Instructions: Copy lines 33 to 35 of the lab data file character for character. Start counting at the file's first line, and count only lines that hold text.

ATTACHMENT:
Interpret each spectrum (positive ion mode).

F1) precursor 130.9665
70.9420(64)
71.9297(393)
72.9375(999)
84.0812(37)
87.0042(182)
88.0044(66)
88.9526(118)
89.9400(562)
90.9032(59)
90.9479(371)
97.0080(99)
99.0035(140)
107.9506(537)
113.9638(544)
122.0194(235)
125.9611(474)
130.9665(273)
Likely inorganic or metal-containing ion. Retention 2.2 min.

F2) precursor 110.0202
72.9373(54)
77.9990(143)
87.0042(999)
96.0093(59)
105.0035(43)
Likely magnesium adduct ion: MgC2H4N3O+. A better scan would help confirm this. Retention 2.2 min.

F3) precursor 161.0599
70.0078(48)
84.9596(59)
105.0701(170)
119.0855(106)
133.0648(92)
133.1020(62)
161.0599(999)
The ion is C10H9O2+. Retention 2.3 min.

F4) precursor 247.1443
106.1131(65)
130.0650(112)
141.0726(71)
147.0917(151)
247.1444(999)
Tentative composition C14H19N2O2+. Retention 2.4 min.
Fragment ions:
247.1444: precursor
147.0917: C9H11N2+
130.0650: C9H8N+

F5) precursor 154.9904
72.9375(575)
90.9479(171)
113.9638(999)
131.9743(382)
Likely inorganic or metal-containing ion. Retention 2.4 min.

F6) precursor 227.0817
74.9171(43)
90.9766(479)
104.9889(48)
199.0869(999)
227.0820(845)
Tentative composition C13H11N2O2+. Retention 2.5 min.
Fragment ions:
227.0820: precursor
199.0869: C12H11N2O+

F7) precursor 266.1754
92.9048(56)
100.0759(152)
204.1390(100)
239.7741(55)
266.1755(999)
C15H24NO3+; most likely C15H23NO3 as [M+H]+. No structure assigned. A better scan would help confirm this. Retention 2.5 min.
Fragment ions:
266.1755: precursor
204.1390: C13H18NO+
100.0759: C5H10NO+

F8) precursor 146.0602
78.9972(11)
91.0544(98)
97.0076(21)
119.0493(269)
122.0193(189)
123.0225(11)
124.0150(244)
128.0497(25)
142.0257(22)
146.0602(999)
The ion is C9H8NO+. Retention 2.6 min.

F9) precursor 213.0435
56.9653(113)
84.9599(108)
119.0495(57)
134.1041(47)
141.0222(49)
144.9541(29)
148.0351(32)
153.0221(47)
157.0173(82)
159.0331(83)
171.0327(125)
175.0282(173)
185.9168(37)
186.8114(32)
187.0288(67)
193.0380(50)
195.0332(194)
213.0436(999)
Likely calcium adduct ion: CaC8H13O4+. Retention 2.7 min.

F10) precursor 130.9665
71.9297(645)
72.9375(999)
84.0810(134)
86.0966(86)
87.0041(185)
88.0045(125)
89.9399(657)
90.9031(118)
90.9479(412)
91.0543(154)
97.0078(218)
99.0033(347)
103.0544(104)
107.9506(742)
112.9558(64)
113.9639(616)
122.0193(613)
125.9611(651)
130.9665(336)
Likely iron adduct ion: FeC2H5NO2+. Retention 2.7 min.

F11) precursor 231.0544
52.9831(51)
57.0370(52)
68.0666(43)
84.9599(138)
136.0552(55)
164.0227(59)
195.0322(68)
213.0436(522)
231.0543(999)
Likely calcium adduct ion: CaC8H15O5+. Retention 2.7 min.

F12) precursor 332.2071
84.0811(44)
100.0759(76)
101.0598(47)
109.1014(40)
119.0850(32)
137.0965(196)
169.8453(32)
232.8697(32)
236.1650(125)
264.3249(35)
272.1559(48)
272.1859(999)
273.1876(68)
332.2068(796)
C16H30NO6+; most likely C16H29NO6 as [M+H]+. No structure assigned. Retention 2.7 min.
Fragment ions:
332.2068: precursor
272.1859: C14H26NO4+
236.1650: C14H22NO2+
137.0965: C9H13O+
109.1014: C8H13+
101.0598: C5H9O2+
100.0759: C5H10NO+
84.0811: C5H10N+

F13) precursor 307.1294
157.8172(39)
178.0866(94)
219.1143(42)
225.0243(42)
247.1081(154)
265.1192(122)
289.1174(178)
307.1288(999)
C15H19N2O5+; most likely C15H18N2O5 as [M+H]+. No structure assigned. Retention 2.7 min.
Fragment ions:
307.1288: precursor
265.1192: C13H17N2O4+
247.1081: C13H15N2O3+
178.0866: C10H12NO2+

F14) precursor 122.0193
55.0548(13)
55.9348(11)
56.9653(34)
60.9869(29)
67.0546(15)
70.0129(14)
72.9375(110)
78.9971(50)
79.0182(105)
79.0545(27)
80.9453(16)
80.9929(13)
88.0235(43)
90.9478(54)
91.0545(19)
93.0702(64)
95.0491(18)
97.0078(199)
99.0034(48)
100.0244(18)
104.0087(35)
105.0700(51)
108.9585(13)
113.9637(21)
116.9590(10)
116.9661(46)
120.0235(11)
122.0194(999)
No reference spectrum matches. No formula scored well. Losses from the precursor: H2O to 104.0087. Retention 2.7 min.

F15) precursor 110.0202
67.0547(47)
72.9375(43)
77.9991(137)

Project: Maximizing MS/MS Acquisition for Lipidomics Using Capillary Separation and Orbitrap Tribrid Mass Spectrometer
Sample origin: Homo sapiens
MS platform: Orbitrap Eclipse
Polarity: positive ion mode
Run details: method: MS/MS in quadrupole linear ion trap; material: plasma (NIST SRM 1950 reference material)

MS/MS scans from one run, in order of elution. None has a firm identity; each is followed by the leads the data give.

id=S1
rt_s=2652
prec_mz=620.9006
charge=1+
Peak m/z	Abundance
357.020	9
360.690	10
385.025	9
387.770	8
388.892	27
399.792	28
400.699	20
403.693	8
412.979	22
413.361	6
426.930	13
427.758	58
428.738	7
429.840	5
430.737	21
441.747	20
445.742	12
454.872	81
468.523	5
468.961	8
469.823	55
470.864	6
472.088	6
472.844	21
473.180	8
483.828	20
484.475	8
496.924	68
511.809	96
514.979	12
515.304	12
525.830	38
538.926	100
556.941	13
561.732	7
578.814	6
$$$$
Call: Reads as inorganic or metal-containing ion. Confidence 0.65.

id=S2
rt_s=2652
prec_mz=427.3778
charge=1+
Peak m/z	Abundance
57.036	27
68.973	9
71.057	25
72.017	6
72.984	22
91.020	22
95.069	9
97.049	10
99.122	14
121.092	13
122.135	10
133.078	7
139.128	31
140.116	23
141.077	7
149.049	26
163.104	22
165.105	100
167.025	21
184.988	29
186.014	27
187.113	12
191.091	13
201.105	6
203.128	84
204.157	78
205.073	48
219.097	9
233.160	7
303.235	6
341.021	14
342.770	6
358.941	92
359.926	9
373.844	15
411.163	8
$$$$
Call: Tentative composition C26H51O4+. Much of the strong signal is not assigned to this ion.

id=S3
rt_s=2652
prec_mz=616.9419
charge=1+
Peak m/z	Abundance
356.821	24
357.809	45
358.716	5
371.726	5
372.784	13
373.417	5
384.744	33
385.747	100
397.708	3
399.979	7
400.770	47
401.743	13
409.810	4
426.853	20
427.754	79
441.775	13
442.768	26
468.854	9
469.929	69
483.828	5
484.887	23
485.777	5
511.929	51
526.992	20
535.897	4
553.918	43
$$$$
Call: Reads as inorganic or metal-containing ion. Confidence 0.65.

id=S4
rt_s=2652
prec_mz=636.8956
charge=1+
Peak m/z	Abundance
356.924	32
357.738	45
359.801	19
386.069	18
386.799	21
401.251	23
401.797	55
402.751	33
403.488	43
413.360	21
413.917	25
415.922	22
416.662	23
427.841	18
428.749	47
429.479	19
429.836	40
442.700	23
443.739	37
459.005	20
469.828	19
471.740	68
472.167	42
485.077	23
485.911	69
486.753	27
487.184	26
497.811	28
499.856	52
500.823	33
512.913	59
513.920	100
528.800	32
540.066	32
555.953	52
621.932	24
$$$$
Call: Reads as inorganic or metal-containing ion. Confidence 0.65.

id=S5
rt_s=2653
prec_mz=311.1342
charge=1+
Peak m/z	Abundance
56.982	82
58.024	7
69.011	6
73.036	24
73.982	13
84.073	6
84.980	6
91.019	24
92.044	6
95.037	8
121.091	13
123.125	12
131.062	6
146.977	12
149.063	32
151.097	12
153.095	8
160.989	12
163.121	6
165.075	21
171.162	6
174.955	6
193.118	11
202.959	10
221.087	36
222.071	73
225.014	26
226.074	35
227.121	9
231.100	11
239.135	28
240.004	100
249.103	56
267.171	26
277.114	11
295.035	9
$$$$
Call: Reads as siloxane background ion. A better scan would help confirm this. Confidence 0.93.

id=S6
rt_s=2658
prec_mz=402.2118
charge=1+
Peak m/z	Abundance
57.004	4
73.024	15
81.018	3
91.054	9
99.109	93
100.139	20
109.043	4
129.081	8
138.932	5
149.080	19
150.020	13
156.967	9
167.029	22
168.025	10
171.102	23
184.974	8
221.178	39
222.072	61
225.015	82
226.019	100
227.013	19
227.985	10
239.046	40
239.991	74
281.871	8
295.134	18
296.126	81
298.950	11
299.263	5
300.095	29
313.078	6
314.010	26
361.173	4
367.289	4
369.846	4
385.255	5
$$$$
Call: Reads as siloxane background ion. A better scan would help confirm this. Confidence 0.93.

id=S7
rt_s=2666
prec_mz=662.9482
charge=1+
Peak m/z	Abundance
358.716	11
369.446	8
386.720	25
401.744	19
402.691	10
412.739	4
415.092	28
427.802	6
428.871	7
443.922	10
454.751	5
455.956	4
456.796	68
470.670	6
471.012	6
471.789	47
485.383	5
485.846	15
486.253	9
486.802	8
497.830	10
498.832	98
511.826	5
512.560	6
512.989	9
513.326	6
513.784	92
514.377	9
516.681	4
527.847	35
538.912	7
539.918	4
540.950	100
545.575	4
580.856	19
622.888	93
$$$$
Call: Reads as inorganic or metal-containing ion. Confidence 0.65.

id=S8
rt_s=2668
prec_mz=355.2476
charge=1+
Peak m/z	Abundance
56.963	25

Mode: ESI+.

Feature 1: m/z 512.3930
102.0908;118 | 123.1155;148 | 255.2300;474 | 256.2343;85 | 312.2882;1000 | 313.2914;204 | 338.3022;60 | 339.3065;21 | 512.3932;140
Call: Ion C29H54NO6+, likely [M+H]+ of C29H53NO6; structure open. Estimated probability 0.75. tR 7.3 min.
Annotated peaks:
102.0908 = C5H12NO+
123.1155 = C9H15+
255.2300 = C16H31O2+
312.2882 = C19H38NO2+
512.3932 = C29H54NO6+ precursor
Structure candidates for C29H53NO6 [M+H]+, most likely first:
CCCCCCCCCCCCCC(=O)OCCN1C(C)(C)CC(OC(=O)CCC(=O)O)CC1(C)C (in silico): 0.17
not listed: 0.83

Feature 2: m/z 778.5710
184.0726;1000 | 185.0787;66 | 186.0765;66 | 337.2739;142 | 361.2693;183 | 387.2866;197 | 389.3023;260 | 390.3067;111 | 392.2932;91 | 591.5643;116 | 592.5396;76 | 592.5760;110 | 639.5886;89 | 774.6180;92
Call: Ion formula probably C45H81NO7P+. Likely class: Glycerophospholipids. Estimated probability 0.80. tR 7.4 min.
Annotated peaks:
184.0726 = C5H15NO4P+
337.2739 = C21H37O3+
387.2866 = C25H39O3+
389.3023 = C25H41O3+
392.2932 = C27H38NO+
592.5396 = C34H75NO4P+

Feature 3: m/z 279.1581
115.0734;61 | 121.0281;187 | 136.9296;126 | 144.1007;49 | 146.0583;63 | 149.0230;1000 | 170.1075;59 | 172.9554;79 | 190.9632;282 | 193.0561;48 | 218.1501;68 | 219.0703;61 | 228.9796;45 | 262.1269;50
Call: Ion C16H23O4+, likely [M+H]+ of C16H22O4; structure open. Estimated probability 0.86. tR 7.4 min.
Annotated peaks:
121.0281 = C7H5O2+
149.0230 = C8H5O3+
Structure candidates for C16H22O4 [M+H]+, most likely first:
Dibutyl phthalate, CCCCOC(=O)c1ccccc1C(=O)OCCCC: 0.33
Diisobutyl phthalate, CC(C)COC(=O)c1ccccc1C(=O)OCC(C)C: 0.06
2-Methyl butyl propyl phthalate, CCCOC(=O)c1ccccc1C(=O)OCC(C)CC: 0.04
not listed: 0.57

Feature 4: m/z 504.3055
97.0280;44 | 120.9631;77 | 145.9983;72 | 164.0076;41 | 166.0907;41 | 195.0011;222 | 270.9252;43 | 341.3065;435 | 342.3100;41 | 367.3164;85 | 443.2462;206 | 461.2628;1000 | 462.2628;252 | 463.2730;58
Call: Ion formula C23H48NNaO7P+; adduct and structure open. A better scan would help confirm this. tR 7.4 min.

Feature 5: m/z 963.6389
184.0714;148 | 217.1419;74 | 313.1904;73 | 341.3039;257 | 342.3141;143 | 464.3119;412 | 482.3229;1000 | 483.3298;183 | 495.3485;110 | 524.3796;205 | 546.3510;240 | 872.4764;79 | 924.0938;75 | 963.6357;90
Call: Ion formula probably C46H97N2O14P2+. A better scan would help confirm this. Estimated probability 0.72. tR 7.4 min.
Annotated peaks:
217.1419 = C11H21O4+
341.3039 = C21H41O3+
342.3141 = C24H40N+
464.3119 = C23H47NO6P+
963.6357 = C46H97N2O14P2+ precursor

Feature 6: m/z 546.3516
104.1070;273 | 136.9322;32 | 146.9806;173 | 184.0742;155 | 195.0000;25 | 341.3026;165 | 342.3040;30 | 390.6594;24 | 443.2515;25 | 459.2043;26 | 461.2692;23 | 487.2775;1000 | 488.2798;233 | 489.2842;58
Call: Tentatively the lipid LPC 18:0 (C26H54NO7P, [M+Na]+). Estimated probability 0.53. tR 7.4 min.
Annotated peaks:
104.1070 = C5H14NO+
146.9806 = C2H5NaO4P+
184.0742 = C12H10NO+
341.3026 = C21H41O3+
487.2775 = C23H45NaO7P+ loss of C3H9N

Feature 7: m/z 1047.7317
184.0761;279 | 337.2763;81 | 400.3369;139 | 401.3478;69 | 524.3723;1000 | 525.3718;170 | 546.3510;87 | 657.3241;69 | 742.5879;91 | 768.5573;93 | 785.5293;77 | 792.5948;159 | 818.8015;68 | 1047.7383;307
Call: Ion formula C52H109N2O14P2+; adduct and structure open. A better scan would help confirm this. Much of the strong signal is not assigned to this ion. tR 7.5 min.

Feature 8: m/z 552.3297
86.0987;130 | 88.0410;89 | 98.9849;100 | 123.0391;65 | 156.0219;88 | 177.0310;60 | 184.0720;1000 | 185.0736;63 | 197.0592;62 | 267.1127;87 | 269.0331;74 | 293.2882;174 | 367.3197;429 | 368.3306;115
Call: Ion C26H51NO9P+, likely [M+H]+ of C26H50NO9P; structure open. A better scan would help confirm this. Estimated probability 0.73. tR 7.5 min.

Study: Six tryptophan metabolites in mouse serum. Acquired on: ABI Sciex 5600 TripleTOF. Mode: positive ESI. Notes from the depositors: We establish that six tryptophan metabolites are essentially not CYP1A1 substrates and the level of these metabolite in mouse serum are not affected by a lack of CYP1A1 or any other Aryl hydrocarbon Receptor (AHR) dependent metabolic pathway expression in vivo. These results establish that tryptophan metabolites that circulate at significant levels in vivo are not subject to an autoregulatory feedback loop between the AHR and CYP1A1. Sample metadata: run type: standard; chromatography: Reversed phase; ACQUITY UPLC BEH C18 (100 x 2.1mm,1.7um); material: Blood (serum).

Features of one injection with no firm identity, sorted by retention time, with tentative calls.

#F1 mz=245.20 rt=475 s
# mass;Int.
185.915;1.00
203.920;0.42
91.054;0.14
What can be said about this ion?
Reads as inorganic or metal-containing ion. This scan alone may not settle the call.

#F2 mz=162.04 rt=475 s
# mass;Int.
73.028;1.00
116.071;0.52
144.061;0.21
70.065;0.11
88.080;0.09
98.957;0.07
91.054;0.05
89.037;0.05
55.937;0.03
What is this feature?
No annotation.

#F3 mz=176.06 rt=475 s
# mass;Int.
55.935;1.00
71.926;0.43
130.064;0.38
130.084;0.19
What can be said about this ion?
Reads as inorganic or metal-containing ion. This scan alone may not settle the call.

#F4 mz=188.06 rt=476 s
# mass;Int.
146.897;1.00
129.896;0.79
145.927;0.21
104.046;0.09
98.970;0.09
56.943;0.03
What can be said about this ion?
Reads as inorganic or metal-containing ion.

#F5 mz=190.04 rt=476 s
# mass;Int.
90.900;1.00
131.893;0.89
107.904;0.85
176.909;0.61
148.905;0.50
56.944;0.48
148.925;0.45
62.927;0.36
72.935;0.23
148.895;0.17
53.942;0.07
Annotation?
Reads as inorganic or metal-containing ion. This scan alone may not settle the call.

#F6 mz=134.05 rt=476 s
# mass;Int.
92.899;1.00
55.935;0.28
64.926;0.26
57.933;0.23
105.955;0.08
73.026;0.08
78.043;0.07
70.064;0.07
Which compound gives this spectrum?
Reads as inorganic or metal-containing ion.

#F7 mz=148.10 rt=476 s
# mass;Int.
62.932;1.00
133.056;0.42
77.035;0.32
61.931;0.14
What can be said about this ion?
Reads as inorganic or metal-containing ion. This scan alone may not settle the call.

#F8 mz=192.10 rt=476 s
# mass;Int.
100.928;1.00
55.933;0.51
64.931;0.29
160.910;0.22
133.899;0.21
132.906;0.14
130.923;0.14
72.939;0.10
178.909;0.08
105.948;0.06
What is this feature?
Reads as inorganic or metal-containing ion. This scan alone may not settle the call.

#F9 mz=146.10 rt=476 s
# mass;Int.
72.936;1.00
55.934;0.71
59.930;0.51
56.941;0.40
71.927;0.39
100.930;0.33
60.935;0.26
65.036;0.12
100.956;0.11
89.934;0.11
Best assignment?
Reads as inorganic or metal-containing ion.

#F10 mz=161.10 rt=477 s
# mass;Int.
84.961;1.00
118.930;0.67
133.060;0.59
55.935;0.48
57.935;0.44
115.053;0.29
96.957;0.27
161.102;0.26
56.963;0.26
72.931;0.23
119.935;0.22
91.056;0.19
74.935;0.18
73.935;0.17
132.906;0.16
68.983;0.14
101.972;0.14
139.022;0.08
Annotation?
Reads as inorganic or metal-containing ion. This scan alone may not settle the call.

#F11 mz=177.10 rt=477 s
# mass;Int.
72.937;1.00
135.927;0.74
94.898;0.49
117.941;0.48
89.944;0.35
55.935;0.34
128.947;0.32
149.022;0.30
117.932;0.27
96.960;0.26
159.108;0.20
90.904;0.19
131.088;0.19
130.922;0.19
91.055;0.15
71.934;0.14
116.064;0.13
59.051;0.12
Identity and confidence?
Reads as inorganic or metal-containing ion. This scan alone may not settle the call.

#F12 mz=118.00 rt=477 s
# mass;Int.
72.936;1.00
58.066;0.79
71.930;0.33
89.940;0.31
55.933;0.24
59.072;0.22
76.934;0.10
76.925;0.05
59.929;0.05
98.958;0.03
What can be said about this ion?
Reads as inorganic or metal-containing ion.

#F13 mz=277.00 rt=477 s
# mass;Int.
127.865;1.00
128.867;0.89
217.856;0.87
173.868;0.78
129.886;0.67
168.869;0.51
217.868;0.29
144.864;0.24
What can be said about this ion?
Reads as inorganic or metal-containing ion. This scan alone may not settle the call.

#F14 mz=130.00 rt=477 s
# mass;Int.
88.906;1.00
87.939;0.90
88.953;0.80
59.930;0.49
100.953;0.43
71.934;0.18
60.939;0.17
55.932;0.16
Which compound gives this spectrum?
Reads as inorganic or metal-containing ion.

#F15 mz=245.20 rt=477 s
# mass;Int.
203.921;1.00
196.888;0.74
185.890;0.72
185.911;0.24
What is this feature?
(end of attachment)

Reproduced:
133.0648(92)
133.1020(62)
161.0599(999)